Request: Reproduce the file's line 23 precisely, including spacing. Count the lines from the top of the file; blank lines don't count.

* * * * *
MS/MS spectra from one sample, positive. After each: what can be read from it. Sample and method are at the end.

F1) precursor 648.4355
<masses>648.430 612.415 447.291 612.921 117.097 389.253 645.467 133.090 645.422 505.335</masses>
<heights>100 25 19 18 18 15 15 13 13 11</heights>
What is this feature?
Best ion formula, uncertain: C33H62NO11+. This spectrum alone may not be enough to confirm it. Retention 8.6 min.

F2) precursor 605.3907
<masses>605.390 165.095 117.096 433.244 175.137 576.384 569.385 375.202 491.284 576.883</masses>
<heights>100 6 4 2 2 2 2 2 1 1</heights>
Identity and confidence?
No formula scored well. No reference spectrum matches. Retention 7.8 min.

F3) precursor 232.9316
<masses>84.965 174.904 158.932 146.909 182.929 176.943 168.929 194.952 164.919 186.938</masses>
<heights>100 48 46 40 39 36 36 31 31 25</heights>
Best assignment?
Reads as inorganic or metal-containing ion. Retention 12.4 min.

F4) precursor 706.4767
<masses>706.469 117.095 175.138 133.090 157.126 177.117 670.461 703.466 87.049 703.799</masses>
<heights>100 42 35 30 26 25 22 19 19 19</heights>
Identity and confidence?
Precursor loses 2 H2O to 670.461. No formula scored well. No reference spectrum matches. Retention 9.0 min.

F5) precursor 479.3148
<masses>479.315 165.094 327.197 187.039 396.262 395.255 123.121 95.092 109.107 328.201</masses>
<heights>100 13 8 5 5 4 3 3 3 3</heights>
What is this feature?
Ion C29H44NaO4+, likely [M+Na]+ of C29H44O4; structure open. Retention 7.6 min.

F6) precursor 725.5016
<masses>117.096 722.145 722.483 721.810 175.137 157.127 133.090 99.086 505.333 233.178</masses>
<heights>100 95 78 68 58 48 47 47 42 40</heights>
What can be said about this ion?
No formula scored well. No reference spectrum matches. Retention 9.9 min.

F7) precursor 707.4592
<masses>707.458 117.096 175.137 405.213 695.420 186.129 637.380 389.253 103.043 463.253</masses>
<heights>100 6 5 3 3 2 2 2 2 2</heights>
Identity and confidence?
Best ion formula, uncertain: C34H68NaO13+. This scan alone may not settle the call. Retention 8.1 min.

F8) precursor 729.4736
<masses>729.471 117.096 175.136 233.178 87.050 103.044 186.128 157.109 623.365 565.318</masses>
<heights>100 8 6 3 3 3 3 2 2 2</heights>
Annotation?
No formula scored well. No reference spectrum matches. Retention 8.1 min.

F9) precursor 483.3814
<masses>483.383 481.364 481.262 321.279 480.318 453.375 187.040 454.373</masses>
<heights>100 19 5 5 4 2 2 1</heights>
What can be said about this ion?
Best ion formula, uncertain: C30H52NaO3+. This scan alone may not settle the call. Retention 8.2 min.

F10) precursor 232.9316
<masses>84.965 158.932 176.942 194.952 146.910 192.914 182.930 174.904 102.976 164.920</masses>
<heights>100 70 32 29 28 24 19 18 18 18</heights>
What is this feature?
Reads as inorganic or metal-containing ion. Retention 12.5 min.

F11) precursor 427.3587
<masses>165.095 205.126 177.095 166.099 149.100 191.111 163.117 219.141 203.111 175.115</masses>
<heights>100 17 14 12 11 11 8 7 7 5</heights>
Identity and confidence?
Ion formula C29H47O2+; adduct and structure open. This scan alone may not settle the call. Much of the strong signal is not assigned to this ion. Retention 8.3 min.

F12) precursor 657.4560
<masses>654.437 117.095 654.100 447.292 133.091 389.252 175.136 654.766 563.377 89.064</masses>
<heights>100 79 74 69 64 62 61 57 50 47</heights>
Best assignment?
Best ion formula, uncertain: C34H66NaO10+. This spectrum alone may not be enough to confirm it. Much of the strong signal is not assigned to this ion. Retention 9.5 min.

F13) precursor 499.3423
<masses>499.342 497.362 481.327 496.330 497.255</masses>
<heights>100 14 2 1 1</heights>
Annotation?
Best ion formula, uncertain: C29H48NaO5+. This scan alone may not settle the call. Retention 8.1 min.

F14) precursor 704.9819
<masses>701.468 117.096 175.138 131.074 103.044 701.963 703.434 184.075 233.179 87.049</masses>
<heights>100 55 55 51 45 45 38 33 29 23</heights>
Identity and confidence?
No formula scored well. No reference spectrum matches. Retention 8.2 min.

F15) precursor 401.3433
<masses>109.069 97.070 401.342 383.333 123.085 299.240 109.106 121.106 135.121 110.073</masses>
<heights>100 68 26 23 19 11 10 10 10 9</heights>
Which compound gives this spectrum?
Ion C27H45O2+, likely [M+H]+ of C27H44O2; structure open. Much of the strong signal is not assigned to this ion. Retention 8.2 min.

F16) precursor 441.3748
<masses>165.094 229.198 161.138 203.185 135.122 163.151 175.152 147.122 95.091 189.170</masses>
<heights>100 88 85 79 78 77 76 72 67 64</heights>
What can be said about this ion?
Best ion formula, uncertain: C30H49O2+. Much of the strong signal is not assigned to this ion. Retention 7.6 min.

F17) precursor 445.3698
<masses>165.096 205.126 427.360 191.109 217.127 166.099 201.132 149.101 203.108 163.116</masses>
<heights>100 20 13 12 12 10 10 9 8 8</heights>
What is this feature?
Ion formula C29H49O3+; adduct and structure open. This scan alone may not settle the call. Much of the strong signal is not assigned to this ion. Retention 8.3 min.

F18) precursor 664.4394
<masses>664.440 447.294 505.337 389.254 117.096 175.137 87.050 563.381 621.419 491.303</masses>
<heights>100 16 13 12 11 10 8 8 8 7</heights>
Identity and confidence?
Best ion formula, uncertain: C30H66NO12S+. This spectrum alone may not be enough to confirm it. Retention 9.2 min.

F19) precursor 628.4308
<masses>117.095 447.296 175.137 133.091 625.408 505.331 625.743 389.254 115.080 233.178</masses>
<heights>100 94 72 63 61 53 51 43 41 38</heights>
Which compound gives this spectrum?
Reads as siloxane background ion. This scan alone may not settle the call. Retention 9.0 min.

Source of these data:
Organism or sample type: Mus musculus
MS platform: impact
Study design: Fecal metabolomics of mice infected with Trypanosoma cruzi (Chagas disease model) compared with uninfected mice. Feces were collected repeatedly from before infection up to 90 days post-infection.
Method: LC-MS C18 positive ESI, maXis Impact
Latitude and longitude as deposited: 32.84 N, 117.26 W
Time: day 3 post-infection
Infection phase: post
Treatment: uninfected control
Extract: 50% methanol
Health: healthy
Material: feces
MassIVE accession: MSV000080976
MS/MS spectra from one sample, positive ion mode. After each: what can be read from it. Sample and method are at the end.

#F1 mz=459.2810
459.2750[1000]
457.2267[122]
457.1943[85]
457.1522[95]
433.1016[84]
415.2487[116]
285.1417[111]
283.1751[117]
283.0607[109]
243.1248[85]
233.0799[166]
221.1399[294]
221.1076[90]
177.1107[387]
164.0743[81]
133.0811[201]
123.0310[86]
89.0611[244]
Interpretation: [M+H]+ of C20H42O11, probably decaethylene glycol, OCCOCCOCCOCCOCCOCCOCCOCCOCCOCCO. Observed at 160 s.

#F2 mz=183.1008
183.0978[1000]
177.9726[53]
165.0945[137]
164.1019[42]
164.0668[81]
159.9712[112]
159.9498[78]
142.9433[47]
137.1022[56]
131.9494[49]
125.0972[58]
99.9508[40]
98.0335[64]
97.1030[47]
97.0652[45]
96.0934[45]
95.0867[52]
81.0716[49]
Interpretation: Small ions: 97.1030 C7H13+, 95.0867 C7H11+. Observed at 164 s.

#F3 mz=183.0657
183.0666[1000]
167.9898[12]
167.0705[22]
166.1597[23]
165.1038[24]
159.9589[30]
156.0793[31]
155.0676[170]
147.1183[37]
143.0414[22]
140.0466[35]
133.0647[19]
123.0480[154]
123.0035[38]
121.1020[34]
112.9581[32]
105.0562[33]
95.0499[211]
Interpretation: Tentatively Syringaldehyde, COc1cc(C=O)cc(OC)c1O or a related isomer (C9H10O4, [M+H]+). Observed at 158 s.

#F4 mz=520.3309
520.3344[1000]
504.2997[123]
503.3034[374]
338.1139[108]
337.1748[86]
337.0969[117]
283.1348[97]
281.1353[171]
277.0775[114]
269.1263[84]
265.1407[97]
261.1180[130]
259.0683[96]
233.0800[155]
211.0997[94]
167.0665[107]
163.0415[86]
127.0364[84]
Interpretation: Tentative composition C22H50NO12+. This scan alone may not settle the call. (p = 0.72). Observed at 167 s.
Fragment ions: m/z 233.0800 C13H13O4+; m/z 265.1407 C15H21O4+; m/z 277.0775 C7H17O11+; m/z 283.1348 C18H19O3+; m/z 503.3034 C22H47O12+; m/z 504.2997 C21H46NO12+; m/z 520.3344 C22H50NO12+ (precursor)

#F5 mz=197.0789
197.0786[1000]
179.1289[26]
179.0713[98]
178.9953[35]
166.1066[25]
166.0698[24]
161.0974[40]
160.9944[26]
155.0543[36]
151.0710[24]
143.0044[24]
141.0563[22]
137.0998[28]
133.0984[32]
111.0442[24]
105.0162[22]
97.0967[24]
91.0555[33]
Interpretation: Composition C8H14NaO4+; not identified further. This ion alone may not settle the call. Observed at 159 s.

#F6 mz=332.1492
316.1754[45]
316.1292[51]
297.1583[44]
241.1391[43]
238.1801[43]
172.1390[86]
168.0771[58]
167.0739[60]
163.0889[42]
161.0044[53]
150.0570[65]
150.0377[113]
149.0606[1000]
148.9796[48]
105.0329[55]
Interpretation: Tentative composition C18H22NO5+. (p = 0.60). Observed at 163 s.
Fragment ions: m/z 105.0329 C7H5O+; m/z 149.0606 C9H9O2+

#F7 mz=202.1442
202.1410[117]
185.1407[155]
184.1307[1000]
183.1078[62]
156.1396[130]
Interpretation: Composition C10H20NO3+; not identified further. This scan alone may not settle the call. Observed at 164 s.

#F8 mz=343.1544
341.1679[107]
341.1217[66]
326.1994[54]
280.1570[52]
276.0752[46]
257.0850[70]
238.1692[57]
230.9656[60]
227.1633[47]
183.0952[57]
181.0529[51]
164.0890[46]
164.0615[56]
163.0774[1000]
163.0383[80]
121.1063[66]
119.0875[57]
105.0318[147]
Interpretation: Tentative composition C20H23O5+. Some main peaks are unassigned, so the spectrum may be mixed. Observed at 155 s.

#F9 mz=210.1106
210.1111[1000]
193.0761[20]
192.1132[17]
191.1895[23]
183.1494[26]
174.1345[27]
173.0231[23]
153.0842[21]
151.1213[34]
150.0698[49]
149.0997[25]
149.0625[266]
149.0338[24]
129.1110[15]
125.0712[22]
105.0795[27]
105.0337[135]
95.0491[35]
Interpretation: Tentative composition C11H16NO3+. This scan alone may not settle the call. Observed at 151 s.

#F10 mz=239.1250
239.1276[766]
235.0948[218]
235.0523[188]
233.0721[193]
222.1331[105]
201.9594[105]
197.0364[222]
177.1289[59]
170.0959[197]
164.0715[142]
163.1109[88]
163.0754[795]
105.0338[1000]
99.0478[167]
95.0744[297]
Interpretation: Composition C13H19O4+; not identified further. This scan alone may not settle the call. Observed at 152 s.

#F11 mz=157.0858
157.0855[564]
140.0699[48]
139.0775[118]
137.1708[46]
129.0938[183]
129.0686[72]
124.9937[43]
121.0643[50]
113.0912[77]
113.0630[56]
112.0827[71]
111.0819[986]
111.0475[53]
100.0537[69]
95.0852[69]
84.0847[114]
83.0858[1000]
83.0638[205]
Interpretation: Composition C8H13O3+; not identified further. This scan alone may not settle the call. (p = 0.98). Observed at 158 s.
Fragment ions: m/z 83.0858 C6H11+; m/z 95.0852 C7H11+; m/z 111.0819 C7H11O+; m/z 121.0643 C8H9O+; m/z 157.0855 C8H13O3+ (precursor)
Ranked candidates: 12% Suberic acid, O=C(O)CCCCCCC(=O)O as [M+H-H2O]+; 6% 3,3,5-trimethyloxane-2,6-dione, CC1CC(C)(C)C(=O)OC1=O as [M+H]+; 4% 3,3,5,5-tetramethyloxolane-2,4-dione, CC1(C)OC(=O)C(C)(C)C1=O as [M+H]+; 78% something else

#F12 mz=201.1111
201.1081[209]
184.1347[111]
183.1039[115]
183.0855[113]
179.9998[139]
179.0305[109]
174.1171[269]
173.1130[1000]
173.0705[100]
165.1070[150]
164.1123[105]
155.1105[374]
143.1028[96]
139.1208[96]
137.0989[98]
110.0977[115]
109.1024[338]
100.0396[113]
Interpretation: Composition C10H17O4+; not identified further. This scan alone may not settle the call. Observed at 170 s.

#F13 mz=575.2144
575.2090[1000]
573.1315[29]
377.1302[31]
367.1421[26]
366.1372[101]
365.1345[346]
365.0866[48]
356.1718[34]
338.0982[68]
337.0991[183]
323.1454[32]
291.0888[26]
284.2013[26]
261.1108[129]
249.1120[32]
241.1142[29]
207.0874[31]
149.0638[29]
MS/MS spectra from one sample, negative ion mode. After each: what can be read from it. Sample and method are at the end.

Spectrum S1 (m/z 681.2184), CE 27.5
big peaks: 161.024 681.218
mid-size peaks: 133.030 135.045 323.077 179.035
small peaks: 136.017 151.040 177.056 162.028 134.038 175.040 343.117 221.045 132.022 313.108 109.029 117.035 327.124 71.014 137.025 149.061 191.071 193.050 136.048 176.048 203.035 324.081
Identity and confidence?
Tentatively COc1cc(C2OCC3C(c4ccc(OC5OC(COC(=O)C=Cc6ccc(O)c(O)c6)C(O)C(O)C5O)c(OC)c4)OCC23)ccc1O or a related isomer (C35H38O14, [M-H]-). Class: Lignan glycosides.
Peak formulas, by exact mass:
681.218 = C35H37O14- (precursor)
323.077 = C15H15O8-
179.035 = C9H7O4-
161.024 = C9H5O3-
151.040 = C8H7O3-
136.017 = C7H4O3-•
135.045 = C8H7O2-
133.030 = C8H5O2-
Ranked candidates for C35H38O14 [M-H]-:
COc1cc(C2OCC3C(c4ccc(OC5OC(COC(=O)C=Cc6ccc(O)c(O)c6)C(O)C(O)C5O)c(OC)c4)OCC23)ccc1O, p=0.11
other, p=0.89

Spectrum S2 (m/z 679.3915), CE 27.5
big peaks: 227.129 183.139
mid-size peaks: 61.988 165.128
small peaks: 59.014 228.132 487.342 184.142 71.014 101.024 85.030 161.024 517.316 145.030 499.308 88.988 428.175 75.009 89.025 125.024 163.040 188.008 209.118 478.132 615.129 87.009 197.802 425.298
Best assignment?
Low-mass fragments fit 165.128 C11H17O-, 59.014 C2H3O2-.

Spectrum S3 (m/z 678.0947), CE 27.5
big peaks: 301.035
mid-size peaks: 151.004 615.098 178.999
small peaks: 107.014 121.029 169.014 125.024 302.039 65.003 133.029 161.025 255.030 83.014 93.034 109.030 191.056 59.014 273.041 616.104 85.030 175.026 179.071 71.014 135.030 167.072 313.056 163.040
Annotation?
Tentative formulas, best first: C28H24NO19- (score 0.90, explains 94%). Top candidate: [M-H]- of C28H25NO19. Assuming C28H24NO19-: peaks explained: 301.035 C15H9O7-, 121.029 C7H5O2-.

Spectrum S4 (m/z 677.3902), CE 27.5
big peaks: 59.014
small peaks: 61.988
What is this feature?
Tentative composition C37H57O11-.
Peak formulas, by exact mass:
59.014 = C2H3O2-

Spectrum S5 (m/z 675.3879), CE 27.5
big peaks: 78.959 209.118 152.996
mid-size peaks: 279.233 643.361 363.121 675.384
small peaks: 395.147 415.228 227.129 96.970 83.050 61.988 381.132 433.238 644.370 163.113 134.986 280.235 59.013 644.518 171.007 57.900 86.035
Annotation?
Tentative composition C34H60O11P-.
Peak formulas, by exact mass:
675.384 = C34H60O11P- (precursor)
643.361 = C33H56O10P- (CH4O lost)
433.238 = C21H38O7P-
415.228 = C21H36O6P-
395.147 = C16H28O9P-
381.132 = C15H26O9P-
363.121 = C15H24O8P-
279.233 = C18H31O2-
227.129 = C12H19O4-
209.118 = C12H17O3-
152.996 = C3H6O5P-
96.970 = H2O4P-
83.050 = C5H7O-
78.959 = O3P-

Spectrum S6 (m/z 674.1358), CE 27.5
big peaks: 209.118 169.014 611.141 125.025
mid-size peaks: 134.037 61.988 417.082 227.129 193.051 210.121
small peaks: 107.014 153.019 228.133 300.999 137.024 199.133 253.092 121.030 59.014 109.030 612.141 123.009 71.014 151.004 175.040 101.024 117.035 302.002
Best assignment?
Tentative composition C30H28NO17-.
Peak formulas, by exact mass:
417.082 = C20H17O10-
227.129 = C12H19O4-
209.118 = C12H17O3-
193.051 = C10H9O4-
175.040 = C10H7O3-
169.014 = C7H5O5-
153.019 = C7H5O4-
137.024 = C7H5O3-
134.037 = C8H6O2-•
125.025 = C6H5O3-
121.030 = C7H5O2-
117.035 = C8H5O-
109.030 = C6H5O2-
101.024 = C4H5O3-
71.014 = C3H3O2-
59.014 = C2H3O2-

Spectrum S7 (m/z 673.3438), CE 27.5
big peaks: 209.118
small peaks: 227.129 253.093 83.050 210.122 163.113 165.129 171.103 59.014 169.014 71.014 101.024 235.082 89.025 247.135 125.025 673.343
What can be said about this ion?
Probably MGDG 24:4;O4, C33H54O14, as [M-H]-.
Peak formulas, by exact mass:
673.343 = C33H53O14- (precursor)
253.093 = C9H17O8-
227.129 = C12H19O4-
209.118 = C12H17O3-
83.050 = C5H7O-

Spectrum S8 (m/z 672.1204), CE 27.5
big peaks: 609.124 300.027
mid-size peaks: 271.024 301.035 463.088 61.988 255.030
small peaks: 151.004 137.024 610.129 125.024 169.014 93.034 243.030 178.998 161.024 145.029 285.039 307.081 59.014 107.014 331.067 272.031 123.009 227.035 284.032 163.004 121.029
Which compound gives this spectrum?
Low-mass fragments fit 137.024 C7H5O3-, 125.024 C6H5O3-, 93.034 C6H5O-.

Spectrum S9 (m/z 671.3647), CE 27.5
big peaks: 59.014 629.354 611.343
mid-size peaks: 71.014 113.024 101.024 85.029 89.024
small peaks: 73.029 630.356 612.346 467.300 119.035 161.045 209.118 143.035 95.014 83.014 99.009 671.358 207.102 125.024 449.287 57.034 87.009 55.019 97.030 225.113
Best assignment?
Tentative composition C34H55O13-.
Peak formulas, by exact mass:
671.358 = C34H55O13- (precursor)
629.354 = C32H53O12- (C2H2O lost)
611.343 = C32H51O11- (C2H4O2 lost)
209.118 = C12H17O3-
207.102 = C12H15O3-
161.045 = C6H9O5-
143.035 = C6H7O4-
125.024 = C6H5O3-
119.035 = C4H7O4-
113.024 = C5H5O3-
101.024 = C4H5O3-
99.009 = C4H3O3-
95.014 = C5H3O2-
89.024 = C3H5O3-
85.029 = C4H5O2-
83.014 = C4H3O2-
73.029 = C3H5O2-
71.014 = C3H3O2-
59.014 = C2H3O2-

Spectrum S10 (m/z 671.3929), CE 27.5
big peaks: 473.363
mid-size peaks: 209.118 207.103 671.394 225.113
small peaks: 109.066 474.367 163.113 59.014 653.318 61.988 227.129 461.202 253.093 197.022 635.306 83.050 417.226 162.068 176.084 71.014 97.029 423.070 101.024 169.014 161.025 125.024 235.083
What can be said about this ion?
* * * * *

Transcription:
<masses>479.315 165.094 327.197 187.039 396.262 395.255 123.121 95.092 109.107 328.201</masses>